How do you spell ‘flotilla’?

June 4, 2010 by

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“So you know my kid Idan, don’t you? I went off with him to an English spelling competition yesterday. Very bourgeois of us, I know. In the middle of Tel Aviv, I’m sitting in a hall, biting my nails, waiting to see if my Israeli son can spell ‘nervous’ – in English!

He did okay, ended up mis-spelling an easy word he’d normally get right. Knocked out in a fairly early round. I’m proud of him anyway.

But the thing is, it turned out that the woman who’d organized the whole thing had made a mistake. She’d sent out the wrong list of words to a few schools, so there was a group of kids who failed at the outset. It didn’t take long for people to realize what had happened. Not gradually, but incredibly quickly, the whole thing turned into chaos.

The kids started crying. So of course all their parents started shouting. So then the woman in charge started crying. And so then some parents blamed the other parents for making the woman cry, and in the meantime all the kids who were still in the competition started to cry because the competition was disintegrating before their eyes. So then their parents started shouting too, and everyone had a well-argued principled reason why they were right and why no one else had an opinion worth hearing unless they had a louder voice. Totally crazy.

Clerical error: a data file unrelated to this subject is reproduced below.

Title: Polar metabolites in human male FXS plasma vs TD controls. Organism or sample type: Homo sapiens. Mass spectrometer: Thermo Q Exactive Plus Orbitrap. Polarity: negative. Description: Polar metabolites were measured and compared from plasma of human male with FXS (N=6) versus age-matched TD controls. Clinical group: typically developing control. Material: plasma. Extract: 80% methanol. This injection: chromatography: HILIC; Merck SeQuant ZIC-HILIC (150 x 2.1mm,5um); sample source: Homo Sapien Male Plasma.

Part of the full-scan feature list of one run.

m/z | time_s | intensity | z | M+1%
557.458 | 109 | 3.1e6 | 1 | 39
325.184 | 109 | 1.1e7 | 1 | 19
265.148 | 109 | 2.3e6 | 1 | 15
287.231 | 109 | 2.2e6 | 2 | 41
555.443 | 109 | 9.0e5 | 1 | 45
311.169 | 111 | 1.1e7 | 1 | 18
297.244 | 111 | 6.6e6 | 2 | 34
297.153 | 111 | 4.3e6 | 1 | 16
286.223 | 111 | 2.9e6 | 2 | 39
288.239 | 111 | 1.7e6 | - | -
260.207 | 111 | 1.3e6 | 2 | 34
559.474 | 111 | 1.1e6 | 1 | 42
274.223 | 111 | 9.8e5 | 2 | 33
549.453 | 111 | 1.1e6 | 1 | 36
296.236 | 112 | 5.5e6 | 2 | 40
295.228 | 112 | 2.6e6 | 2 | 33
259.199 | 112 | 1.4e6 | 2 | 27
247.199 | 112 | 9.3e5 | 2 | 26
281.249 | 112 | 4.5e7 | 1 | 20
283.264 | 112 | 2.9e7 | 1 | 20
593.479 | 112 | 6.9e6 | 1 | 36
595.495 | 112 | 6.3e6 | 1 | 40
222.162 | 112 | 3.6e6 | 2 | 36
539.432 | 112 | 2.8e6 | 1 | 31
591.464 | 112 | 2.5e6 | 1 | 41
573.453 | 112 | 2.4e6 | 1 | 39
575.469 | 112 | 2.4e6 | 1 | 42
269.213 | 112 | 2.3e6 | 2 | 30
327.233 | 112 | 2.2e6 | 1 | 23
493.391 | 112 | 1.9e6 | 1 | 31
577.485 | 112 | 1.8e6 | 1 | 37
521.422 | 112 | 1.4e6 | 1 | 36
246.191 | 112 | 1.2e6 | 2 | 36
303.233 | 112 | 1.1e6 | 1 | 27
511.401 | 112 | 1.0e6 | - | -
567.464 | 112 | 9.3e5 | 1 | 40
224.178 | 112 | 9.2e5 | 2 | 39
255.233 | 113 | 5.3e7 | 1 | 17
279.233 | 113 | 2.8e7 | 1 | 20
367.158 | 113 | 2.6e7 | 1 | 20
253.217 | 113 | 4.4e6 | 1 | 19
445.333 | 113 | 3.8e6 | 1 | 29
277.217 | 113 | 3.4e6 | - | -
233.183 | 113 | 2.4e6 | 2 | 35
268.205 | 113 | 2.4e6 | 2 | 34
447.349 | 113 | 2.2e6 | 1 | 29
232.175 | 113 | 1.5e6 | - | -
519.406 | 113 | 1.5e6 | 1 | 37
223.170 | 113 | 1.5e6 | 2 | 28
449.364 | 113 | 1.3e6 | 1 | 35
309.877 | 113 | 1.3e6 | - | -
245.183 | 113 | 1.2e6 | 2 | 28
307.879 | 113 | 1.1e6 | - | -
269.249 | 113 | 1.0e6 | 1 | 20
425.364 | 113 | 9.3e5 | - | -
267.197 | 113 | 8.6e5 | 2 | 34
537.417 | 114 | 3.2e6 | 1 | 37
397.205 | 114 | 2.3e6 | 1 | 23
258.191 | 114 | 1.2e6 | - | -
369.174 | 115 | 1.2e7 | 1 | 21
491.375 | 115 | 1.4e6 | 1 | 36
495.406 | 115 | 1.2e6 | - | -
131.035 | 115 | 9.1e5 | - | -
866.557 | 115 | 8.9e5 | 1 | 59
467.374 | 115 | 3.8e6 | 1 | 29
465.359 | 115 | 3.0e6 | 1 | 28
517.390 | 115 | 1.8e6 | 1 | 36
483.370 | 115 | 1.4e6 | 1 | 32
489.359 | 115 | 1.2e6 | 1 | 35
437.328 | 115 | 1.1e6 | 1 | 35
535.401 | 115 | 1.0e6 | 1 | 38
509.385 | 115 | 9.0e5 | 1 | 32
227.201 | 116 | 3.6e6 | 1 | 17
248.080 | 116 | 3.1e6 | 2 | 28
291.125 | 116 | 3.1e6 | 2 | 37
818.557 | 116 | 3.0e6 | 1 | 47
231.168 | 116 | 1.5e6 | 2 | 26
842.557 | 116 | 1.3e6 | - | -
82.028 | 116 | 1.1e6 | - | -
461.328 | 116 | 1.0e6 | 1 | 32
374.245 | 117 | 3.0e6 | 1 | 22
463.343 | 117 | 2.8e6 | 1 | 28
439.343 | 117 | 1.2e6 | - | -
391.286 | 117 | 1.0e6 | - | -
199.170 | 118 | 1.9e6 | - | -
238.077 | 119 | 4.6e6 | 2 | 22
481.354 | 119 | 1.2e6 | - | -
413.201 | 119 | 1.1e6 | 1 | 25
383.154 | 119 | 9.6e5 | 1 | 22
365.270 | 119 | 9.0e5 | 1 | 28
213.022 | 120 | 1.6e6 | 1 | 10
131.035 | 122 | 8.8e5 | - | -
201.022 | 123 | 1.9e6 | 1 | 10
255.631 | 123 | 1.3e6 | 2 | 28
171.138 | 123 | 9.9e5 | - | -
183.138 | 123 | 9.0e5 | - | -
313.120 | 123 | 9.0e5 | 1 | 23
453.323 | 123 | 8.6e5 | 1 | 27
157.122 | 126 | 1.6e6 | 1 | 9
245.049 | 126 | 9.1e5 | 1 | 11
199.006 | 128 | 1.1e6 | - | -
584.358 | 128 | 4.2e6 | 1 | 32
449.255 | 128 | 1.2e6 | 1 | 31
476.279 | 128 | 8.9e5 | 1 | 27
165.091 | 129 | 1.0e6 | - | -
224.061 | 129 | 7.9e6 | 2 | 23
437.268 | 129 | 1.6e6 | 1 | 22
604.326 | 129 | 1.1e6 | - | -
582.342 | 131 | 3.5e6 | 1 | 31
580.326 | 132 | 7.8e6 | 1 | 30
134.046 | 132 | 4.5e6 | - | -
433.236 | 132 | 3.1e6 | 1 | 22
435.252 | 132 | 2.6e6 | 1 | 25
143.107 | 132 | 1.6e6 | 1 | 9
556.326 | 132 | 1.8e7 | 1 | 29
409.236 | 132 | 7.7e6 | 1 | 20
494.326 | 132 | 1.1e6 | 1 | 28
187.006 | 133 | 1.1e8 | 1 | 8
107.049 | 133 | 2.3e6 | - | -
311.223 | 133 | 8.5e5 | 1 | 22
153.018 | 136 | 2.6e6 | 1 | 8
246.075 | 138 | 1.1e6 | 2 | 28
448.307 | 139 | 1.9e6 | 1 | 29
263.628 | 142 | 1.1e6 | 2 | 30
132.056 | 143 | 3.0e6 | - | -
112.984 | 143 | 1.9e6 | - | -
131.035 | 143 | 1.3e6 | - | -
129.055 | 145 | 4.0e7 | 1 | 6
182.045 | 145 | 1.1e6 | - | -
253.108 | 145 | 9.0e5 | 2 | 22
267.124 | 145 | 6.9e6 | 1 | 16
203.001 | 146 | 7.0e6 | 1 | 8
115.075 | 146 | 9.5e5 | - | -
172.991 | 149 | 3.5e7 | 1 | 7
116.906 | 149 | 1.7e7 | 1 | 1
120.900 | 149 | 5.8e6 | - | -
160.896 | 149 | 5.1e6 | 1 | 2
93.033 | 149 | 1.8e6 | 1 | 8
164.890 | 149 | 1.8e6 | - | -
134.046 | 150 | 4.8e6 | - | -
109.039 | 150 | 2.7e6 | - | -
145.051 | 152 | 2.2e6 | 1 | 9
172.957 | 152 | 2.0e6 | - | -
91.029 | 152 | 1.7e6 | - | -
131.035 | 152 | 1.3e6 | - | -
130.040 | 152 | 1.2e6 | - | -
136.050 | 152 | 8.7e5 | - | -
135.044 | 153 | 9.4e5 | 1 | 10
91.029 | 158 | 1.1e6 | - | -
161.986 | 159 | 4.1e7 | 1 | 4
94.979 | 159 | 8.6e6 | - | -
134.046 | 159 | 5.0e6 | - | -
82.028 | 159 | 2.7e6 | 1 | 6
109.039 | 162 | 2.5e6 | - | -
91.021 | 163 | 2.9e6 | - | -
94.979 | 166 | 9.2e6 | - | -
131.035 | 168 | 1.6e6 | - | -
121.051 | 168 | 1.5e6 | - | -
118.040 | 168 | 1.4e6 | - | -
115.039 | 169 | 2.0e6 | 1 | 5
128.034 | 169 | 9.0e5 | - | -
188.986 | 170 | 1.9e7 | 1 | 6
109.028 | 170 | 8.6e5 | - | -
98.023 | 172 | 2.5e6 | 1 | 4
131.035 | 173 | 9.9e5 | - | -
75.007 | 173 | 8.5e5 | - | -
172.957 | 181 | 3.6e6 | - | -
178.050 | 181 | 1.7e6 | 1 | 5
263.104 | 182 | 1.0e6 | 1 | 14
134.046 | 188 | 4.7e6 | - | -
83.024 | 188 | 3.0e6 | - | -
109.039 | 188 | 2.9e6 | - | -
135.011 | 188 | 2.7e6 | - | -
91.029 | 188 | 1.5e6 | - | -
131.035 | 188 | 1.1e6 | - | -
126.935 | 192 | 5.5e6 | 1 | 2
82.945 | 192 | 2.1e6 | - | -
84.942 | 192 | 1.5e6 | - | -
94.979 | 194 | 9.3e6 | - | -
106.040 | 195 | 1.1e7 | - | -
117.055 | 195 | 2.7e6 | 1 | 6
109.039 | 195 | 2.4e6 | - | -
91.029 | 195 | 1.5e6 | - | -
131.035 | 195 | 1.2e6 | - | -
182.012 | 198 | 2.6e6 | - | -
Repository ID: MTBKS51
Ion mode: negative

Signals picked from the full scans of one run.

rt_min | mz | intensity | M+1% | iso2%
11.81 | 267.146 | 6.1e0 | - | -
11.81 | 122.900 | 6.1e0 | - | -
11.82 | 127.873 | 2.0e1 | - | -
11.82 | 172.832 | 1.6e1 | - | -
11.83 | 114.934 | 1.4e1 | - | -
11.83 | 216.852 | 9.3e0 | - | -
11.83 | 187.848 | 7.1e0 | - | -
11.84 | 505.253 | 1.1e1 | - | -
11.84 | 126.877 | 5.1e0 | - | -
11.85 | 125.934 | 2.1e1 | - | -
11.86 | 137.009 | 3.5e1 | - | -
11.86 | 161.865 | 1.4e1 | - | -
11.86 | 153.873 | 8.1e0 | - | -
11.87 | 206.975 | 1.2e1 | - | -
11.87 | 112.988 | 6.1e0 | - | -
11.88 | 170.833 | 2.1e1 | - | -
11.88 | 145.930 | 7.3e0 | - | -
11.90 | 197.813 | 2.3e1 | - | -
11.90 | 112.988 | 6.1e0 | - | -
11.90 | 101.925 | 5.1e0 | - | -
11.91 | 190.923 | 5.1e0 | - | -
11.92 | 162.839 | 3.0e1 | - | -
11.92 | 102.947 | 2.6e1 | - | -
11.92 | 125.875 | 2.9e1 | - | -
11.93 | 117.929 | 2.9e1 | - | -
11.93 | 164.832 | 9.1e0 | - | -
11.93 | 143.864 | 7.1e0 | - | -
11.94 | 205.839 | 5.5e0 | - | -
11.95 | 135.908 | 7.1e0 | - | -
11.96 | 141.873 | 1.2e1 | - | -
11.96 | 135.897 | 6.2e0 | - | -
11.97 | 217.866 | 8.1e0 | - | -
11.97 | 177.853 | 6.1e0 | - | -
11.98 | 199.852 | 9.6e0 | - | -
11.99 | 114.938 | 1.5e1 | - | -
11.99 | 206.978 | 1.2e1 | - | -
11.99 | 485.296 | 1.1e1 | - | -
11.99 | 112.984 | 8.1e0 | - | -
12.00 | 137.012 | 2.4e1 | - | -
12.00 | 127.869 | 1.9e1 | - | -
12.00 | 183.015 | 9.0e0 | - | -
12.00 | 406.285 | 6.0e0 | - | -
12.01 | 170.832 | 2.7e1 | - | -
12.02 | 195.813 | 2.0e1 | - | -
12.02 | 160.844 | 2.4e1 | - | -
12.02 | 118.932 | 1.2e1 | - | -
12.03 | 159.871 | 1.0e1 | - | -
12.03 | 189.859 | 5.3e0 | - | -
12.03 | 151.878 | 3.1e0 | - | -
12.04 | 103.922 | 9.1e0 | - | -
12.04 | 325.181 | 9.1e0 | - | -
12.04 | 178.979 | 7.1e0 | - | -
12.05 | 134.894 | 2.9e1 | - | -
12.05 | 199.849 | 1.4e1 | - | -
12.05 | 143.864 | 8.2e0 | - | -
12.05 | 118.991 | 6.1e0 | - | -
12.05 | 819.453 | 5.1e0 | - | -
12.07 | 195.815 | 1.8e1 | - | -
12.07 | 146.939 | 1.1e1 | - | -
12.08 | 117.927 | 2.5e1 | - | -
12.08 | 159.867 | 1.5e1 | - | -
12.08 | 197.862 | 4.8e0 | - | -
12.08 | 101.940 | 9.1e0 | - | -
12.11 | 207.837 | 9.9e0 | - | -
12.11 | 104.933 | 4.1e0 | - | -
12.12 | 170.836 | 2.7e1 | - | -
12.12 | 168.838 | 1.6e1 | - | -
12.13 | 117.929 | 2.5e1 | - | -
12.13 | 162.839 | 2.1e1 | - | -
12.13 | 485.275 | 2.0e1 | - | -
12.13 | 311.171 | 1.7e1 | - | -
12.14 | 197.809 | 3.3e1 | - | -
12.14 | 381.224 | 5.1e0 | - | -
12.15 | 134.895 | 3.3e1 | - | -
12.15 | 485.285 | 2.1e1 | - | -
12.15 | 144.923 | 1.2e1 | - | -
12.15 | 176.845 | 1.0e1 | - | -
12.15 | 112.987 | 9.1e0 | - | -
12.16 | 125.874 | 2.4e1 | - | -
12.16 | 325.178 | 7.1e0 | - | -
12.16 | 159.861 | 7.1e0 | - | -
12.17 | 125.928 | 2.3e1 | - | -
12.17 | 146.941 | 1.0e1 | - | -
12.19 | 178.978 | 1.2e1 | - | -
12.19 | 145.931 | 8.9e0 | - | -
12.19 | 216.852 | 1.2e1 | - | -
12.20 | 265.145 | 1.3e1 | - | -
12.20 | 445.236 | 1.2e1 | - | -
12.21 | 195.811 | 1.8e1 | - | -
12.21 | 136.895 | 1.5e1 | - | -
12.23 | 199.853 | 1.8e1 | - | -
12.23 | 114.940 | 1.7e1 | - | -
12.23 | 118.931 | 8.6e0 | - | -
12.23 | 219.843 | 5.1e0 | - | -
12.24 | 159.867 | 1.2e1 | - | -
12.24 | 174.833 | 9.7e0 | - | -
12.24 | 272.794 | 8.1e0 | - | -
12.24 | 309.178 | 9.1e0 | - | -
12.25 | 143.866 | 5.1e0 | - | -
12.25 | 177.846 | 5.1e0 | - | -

At some point in the middle of all this over-excitement I hear one guy roar: ‘WHAT IS THIS? A PEACE FLOTILLA IN THE MIDDLE OF THE NIGHT AT SEA? WHAT DID YOU THINK? THAT YOU COULD RAPPELLE A FEW SOLDIERS DOWN ON DECK AND THINK WE’RE JUST GOING TO LIE DOWN AND TAKE IT???’

And for one split-second, for one beautiful split-second, there was silence. It looked like everyone was about to suddenly crack up laughing. It was a shining moment bursting with potential, where the distress, the frustration, and the confusion of the last 24 hours might be expunged, and new perspectives might flood in. It was a silence full of light, full of hope.

Like I say, it was a split second. It passed. And the screaming and the shouting started up again at a higher volume, fuelled up for more.

I walked out of the hall with my hand on Idan’s shoulder, both of us trying hard to hear that silence again.”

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